Marcus Singleton, PhD Candidate

Critical Thinking Hip-Hop Artist | Critical Hip-Hop Educator | Black Youth Advocate | PhD Student

Peace. My name is marcus (iomos marad) singleton. I am an educator, an advocate for Black students/ youth, and a critical thinking Hip-Hop artist. I am from the South Side of Chicago Englewood community. I am a second-year Ph.D. student at the Ontario Institute for Studies in Education of the University of Toronto in the Social Justice Department under the supervision of dr. rosalind hampton.

The plan is to work with Black youth in formal and informal settings transnationally (Chicago, Detroit, Toronto, and Montreal) to build community-based learning practices. The goal is to collaborate with Black students and learn through their interactions with each other as they engage in critical conversations across cities and borders. I would love to create a global classroom as counter space for Black students to come together to talk about their lives and learning experiences for the possibility of developing new learning practices that are more beneficial for their needs.

As a critical thinking Hip-Hop artist, I have released five independent projects. I have opened for various artists such as KRS-One, Mos Def, Slum Village, Raekwon, Little Brother, Lupe Fiasco, The Hieroglyphics, Pete Rock, Immortal Technique, and the Boot Camp Clik, to name a few. I have also collaborated with J-Live, Oddisee, Finale, Thaione Davis, and other Hip-Hop artists.

Catherine Grant, PhD Candidate

Catherine Grant-Wata is a PhD student in the Department of History at the University of Toronto. Her dissertation focuses on the history of Jamaican culture and placemaking in Toronto, Canada and Birmingham, England 1962-1981. Catherine completed her MA at York University, The Darkside of the Canadian Dream: A History of Housing Discrimination in Toronto 1961-1977 in August 2020. Catherine writes poetry and collects reggae records in her free time.

Dr. Myrtle D. Millaires, Research Associate

Dr. Myrtle D. Millares is a classical pianist with an Honours BA in Philosophy, Music History/Theory, and French, and a Bachelor of Music. A music educator and researcher, she specializes in narrative inquiry that focuses on hip-hop communities of practice.

Her interests include the role of Philippine artists in the development of Toronto hip-hop, the effect of colonial ideologies on institutional music study and musician identity, and the ways that hip-hop creative processes can inform decolonizing, anti-racist pedagogies.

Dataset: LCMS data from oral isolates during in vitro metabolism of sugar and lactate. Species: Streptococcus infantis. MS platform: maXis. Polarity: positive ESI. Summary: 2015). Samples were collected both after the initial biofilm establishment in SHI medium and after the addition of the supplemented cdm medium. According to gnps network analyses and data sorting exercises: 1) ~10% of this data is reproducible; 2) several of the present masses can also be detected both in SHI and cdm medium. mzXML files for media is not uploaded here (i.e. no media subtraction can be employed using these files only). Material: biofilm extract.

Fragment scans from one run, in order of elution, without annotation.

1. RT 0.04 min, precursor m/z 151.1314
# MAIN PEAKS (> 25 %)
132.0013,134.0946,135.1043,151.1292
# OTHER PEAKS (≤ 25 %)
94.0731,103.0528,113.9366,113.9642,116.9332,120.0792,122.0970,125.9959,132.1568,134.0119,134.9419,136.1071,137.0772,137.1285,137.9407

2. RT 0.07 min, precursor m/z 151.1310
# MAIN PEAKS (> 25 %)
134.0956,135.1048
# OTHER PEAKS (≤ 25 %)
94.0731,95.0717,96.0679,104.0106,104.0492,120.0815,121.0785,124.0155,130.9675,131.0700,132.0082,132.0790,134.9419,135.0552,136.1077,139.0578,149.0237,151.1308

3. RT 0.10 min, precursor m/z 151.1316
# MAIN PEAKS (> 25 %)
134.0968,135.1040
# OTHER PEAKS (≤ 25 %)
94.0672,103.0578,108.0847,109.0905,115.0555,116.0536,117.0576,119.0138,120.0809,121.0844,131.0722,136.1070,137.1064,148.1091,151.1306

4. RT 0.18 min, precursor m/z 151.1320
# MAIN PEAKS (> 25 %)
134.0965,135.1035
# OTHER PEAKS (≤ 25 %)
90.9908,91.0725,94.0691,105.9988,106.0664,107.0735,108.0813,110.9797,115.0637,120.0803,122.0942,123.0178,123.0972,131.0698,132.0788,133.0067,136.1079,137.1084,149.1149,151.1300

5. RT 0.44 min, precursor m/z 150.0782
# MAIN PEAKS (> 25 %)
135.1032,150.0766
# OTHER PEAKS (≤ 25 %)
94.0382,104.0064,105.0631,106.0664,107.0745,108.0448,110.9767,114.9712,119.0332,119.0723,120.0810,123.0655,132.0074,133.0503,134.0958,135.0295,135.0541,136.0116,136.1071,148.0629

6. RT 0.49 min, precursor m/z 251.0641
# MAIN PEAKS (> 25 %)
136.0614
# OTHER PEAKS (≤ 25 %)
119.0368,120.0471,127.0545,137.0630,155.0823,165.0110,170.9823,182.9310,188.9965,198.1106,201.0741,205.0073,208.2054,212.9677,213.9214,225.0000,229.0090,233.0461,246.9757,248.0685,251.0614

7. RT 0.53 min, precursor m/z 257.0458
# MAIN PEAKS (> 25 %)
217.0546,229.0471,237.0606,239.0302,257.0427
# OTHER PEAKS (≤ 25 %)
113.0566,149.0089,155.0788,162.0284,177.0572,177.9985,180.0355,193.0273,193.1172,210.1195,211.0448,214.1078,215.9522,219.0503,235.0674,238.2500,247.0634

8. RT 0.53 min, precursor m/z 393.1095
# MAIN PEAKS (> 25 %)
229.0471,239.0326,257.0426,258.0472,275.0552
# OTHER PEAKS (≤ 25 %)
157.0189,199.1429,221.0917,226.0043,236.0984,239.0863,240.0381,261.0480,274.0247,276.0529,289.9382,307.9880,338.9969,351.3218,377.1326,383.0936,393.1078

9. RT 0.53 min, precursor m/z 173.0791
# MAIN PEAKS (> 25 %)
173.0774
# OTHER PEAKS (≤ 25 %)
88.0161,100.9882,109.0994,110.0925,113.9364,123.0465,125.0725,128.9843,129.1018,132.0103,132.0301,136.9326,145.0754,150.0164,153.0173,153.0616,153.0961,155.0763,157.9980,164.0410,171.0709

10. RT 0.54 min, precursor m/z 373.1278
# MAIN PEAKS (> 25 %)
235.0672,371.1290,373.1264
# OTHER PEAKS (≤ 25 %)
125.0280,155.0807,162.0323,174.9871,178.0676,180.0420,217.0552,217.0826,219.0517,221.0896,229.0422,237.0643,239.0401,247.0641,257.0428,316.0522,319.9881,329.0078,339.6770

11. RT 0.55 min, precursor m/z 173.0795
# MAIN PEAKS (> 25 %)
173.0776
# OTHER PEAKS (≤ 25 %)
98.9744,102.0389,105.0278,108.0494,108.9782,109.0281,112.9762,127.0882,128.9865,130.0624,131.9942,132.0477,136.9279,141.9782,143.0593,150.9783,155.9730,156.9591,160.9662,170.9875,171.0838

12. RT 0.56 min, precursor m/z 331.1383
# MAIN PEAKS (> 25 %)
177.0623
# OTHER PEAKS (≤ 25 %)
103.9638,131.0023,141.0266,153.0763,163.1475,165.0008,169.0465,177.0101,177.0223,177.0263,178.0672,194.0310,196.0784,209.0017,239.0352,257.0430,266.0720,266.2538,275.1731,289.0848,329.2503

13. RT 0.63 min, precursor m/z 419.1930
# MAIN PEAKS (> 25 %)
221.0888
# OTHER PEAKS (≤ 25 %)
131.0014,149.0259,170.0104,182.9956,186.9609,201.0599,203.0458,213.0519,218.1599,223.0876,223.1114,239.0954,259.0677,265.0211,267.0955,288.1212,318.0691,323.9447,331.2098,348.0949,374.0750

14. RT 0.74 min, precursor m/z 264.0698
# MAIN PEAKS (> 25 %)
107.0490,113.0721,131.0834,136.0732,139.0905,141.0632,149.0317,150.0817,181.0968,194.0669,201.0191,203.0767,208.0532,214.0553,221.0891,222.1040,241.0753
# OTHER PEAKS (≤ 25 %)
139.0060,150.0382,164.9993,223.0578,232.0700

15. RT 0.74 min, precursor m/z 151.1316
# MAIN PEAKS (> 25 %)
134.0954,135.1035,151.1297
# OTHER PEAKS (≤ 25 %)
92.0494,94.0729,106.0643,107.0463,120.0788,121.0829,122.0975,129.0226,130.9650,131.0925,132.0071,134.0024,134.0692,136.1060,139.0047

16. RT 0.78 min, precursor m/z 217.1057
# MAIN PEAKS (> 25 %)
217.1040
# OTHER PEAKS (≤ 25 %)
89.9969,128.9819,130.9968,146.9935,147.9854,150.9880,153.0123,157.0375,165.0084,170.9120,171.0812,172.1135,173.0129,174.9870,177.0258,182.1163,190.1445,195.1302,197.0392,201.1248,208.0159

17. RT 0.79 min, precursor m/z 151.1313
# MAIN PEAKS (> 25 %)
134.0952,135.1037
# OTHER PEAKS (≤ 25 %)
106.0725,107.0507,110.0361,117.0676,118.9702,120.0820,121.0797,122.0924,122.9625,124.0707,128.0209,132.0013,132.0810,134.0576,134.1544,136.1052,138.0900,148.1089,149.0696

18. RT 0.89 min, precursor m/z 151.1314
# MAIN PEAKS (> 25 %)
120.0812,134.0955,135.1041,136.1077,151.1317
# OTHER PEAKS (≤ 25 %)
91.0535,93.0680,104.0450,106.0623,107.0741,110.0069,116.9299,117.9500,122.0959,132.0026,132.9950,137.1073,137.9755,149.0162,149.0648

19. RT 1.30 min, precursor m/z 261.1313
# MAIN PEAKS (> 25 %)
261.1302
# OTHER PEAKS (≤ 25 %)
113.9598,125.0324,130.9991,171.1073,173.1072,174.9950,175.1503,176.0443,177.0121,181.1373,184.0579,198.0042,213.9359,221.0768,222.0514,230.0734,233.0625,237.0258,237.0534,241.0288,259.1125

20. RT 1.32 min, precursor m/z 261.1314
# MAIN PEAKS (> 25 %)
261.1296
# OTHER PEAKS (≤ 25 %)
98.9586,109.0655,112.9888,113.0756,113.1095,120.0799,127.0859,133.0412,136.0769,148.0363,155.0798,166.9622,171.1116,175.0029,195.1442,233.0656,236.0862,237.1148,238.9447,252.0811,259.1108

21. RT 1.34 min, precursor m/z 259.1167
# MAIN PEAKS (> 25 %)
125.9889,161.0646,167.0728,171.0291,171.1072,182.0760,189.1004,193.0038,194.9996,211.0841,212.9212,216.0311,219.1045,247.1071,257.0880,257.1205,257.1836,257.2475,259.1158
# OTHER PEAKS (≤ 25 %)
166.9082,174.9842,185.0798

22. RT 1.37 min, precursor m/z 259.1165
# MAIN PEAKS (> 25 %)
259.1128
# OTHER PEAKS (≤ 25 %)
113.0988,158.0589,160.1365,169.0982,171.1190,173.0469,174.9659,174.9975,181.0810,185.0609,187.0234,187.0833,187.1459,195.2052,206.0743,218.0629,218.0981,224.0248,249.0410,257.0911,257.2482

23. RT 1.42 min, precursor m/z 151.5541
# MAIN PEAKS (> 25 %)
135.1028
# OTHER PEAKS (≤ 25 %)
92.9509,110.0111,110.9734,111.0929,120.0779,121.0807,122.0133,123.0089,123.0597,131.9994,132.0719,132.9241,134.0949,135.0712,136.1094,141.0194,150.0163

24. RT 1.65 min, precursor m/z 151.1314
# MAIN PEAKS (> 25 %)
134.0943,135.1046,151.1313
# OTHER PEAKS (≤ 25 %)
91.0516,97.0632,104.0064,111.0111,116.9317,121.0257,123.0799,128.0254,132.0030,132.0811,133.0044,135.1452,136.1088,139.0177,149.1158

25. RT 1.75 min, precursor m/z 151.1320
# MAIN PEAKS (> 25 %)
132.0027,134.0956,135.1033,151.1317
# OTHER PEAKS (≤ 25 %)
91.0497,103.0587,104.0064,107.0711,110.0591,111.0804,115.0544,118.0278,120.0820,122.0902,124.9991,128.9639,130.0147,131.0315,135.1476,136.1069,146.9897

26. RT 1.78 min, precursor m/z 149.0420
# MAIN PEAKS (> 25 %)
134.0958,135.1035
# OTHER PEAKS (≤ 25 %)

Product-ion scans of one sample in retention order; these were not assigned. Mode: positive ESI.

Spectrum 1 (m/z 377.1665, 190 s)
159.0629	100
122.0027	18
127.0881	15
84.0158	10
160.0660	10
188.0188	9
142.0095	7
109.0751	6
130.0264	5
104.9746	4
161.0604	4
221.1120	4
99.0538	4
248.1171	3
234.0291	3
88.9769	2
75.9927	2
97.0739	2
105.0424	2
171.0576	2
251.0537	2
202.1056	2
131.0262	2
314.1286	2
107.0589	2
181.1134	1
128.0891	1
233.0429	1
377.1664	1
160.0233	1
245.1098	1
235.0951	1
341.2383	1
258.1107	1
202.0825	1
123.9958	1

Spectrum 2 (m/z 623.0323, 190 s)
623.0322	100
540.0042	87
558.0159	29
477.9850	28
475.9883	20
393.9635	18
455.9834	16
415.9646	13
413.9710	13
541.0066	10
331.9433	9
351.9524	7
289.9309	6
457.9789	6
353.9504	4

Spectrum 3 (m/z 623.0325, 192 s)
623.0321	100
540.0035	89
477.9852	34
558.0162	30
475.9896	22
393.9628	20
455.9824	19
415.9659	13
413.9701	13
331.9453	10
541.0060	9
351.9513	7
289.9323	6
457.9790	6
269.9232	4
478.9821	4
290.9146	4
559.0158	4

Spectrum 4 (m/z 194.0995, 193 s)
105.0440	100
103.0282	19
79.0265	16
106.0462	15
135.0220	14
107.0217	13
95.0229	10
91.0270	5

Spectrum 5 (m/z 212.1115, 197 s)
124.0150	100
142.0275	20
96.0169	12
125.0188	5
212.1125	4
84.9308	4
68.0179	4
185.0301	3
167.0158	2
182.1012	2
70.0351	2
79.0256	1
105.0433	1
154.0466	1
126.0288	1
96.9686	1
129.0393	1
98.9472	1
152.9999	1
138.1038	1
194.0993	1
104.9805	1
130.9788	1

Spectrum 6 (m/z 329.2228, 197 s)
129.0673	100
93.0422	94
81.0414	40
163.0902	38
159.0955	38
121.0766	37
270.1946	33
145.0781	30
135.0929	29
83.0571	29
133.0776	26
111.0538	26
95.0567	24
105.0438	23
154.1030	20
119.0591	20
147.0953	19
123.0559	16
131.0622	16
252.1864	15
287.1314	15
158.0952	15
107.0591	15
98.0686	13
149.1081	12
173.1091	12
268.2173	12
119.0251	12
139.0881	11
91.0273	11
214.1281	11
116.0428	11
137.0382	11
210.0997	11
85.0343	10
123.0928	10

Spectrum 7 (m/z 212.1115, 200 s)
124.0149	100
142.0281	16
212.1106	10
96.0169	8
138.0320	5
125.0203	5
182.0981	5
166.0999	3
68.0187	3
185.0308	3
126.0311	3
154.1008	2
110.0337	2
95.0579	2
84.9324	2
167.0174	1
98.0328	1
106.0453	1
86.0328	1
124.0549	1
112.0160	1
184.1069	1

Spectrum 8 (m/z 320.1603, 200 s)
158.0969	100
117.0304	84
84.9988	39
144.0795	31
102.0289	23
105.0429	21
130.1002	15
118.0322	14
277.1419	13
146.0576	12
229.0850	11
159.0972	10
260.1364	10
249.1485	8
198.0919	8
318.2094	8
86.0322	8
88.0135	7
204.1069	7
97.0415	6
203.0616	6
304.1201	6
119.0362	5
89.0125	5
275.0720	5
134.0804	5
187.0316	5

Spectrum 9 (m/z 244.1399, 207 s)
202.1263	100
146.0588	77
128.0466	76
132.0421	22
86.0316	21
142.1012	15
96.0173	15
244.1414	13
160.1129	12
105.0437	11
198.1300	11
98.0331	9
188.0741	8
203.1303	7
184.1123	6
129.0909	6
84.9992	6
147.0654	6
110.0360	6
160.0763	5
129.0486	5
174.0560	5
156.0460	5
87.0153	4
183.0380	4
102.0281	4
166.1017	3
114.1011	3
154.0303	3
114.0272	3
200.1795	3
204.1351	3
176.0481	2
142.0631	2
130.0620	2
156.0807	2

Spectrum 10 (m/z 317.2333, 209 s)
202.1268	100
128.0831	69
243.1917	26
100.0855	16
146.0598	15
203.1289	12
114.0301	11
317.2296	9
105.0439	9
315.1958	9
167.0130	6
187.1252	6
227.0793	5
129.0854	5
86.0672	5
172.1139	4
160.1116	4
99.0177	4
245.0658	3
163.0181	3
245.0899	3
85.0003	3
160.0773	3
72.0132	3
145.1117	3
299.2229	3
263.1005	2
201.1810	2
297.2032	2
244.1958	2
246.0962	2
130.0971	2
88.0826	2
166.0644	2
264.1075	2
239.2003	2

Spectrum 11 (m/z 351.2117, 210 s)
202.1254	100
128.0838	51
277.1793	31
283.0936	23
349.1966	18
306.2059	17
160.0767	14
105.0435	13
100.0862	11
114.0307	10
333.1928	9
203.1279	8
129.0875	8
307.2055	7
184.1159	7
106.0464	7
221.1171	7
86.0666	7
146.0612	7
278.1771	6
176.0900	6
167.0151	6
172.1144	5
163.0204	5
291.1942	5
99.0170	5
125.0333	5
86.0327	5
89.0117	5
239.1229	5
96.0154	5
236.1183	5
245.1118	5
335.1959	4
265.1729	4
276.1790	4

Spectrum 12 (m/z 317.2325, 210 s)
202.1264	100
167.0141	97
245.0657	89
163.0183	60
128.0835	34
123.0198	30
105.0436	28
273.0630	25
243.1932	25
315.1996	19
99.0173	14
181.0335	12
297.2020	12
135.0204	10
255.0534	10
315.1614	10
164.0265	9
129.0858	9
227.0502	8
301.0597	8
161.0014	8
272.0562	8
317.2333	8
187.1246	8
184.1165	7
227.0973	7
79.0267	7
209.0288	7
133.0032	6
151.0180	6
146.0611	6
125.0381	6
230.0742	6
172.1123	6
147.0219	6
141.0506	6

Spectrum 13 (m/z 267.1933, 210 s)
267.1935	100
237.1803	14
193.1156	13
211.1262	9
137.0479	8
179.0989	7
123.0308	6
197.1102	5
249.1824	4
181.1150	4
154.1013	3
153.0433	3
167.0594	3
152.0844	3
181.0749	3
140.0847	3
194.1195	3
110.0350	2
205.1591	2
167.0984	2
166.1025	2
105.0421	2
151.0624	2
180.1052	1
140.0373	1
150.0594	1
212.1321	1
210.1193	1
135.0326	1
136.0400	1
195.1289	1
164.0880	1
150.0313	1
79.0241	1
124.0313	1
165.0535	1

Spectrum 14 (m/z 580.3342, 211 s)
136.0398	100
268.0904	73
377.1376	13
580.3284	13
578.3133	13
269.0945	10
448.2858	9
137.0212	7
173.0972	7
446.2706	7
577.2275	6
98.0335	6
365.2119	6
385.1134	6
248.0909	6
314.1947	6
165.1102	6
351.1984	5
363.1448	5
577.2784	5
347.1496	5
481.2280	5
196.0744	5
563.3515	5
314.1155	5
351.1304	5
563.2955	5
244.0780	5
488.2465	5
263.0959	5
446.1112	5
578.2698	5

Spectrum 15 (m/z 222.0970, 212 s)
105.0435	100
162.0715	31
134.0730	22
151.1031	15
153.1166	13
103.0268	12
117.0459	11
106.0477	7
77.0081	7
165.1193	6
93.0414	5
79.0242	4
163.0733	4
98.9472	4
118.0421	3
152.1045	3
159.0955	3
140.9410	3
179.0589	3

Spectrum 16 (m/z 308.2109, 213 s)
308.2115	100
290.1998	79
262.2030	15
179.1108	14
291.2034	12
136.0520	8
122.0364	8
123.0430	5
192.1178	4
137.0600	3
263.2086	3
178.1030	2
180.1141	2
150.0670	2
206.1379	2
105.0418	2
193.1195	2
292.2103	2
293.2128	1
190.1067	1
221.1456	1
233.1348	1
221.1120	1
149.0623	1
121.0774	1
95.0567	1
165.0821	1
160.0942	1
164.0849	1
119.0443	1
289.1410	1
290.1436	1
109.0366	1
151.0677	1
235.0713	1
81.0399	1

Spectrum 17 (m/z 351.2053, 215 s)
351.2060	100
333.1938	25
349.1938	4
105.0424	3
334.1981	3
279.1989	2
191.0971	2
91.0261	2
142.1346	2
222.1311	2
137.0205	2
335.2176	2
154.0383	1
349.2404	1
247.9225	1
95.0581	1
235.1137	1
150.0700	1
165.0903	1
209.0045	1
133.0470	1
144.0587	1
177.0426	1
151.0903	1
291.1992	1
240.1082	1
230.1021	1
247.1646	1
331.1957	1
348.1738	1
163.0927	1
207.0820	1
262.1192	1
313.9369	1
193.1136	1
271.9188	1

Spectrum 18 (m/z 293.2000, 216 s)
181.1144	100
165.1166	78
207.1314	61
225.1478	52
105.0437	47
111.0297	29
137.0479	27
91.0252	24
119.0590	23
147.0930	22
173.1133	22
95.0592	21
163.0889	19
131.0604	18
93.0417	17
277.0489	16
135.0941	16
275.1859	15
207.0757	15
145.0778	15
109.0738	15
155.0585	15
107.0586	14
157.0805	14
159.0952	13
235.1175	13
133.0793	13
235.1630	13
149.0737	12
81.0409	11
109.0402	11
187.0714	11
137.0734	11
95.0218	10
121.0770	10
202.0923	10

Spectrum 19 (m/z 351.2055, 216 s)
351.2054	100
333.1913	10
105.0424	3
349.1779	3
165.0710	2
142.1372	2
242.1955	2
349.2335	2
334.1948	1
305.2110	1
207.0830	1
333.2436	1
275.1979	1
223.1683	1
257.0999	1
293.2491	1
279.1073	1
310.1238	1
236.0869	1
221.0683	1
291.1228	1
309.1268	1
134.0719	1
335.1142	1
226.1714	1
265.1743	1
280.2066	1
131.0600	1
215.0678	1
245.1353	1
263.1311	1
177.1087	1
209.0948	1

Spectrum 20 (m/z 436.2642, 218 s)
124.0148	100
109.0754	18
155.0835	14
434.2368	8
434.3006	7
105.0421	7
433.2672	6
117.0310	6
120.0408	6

She is co-founder of Climate Pledge Collective, which provides tools for individual action and activism to mitigate the effects of our climate crisis through climate justice.

Hetvi Patel, Research Assistant

Hetvi completed her undergrad degree from the University of Toronto Scarborough (UTSC), majoring in Human Biology and Health Studies (Population Health). Her research interests include implementation science, health promotion, and music. She is currently working as a Research Assistant analyzing the correlation between Hip-Hop and well-being under Professor Mark Campbell. In the future, she plans to pursue a Doctor of Podiatric Medicine degree where she can use a holistic approach to interact with her patients. During her free time, she enjoys hiking, photography and dancing.

Aaron Manswell, PhD Candidate

Aaron Manswell is a composer from Toronto, Ontario. His style of writing is heavily influenced by the genres of R&B, Classical, and Gospel music. His songs have been performed by choirs including the Grand Philharmonic Choir, Nathaniel Dett Chorale, and the Oakwood University Aeolians, and is the winner of the 2022 Grand Philharmonic Choir Canada-wide Composition Contest. As a music producer, he has worked with various artists including being the Music Director for JUNO Award-winning R&B artist, Savannah Ré. As a film composer, he wrote the original score for the sci-fi film “H.E.N.R.I” (Katarzyna Kochany & Ryan Singh) and “Soap Dish” (Troy Crossfield & Sheronna Osbourne), premiered at the Toronto and Montreal Black Film Festivals. As an educator, he is the former Wind Band Conductor at Crawford Adventist Academy, leading the concert bands to city-wide awards. Manswell has earned music composition degrees from Oakwood University and the University of Memphis and is currently the composer-in-residence for the McMillan Singers at the University of Toronto where he is completing his Doctor of Musical Arts in Composition.